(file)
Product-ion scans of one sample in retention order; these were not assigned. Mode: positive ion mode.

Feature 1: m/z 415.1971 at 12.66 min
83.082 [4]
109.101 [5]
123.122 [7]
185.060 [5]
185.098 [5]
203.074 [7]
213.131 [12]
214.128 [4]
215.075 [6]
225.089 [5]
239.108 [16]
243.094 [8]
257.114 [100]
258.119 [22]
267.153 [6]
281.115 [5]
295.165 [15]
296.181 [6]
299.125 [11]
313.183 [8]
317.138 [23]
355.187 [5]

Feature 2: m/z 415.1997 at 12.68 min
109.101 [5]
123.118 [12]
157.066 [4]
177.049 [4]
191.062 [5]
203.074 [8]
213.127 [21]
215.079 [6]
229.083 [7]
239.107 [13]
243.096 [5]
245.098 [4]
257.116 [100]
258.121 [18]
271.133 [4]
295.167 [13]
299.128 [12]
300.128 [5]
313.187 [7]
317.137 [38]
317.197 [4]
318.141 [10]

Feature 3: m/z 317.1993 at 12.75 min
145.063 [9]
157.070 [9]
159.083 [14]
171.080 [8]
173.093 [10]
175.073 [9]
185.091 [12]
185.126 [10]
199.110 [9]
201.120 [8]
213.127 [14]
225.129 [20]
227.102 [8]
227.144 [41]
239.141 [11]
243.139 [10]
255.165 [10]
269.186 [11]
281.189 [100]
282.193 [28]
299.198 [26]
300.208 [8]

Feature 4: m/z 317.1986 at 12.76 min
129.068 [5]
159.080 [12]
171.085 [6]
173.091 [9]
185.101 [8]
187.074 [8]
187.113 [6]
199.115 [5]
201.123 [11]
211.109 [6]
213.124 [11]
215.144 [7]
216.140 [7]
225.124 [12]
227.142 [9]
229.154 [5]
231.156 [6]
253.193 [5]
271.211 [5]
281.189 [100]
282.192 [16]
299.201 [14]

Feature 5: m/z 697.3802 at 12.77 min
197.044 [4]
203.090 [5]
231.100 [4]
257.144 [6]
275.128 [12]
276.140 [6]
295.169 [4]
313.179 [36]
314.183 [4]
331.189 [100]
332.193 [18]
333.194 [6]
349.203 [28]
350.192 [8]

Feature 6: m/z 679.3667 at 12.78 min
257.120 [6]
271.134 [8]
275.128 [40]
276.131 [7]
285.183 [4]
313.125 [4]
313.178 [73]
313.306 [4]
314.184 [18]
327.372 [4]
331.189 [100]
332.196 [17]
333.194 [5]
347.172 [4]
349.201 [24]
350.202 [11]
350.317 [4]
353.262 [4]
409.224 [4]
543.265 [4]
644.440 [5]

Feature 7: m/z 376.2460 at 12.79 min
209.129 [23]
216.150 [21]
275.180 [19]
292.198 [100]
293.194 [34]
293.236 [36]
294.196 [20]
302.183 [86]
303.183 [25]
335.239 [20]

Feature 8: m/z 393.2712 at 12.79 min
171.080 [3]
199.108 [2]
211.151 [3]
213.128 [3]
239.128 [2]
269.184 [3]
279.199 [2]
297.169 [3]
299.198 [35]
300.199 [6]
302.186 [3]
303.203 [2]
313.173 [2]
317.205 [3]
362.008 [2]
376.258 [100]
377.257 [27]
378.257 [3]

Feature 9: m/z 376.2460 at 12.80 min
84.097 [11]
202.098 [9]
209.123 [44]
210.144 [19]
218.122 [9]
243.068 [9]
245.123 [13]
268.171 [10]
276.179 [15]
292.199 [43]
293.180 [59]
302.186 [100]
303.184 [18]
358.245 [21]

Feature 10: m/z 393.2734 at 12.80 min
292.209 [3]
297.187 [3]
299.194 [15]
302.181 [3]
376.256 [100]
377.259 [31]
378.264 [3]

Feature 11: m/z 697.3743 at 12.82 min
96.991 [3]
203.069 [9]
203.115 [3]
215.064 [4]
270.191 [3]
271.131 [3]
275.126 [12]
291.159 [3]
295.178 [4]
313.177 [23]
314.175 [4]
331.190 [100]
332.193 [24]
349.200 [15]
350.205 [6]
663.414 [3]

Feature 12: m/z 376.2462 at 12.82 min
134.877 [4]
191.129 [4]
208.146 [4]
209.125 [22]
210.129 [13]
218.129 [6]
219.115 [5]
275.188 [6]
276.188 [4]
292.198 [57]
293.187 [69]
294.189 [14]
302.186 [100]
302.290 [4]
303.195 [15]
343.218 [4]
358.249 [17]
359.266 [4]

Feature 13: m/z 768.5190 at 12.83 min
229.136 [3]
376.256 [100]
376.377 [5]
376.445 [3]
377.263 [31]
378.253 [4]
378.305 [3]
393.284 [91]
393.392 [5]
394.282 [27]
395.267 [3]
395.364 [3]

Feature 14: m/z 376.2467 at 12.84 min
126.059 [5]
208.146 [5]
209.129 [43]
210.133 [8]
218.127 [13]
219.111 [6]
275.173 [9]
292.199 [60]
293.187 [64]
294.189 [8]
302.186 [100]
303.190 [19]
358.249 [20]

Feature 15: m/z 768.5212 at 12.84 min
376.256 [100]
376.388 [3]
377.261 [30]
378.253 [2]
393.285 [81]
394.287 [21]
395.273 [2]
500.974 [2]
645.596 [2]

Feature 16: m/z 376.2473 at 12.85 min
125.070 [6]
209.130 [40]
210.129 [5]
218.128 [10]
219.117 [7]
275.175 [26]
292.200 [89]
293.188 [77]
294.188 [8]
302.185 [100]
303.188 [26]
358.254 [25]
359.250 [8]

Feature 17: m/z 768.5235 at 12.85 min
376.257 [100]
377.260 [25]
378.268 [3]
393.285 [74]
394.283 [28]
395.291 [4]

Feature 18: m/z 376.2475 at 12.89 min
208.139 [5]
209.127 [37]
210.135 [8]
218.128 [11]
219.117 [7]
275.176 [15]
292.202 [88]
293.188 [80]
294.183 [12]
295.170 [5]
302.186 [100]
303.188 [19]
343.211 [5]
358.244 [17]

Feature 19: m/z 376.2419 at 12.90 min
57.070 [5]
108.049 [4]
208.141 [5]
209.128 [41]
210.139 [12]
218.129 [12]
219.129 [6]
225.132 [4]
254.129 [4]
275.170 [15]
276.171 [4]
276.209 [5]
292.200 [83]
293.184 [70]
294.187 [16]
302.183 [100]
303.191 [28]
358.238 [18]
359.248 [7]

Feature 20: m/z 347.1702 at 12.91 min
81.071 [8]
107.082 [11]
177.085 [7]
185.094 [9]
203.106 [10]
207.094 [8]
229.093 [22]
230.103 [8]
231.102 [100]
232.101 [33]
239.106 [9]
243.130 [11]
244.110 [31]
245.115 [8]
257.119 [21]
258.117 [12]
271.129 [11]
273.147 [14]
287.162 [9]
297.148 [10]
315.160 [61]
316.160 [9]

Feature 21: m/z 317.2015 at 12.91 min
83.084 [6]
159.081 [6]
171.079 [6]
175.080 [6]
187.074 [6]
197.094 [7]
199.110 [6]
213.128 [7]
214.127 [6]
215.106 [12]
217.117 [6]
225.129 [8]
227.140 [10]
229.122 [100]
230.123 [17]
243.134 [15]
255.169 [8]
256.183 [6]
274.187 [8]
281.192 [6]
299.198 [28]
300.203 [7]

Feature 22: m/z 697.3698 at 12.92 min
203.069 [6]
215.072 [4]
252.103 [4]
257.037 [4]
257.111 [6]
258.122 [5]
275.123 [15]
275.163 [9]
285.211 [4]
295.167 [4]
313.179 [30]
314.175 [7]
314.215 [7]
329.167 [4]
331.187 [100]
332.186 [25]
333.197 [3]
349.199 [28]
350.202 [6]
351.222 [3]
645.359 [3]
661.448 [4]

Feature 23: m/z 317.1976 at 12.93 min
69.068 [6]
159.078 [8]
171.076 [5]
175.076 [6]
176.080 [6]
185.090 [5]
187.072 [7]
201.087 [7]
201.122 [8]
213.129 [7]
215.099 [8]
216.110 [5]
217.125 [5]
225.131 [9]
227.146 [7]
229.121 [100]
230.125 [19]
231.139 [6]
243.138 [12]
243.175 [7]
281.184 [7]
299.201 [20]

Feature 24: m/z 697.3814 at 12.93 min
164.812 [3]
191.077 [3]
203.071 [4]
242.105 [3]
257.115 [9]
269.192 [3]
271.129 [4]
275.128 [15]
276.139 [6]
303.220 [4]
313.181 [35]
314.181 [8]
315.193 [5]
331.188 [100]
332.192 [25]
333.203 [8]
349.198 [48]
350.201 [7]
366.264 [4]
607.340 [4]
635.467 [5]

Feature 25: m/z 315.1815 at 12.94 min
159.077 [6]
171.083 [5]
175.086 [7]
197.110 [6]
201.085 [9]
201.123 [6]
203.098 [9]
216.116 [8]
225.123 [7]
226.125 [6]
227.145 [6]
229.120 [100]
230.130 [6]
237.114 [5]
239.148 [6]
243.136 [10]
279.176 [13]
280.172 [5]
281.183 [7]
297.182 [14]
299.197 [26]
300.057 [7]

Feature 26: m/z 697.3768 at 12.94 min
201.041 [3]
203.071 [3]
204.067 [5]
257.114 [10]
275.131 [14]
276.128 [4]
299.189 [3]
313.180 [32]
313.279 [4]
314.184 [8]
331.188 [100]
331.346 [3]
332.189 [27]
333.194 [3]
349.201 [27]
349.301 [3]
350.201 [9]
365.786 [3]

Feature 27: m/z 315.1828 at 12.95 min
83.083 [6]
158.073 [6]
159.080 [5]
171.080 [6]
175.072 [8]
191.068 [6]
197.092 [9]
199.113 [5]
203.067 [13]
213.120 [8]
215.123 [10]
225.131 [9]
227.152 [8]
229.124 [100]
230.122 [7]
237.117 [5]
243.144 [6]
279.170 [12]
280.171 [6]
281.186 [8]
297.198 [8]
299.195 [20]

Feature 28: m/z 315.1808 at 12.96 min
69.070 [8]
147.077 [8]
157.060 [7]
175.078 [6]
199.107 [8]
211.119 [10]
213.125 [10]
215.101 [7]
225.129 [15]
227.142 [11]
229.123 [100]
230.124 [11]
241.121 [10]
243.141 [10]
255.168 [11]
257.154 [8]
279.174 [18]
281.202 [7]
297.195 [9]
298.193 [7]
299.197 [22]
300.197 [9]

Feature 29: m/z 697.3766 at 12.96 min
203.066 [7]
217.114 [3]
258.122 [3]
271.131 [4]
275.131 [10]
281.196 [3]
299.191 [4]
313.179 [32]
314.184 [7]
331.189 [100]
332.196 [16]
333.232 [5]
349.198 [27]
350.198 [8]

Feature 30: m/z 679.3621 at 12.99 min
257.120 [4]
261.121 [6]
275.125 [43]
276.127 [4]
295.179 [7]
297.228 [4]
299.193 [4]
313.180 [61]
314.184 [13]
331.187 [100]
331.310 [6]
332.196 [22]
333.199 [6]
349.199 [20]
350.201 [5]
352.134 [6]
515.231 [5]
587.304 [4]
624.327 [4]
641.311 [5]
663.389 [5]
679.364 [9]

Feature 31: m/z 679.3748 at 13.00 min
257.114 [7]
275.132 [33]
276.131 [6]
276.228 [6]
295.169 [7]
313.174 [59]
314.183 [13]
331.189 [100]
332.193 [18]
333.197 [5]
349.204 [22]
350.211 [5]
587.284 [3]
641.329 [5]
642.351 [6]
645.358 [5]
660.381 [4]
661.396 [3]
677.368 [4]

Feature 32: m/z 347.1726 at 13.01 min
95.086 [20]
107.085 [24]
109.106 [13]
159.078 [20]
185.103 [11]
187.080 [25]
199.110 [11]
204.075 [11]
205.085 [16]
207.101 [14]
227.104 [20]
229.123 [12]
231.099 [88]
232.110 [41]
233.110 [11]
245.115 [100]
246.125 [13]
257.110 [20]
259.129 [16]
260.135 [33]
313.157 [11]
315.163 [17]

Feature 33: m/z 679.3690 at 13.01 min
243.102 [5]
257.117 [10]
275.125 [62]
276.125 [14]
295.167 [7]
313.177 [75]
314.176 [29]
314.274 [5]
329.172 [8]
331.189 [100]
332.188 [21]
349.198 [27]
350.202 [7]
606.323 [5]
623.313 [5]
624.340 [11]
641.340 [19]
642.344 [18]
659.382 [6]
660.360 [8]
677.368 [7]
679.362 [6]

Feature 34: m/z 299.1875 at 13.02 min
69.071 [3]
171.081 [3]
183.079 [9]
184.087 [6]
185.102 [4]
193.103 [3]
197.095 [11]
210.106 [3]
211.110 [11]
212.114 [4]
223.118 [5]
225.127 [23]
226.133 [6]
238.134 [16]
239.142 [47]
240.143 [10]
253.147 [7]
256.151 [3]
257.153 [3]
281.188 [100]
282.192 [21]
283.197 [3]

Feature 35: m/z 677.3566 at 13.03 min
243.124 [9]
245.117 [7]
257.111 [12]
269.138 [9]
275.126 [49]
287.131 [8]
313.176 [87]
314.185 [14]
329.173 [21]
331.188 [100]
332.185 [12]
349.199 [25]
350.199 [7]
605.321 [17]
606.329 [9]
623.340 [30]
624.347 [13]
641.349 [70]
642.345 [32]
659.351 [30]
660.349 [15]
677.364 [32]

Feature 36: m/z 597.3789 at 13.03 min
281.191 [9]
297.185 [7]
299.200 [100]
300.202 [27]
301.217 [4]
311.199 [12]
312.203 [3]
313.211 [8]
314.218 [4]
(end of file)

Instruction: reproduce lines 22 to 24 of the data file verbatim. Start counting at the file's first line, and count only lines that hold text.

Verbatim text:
313.183 [8]
317.138 [23]
355.187 [5]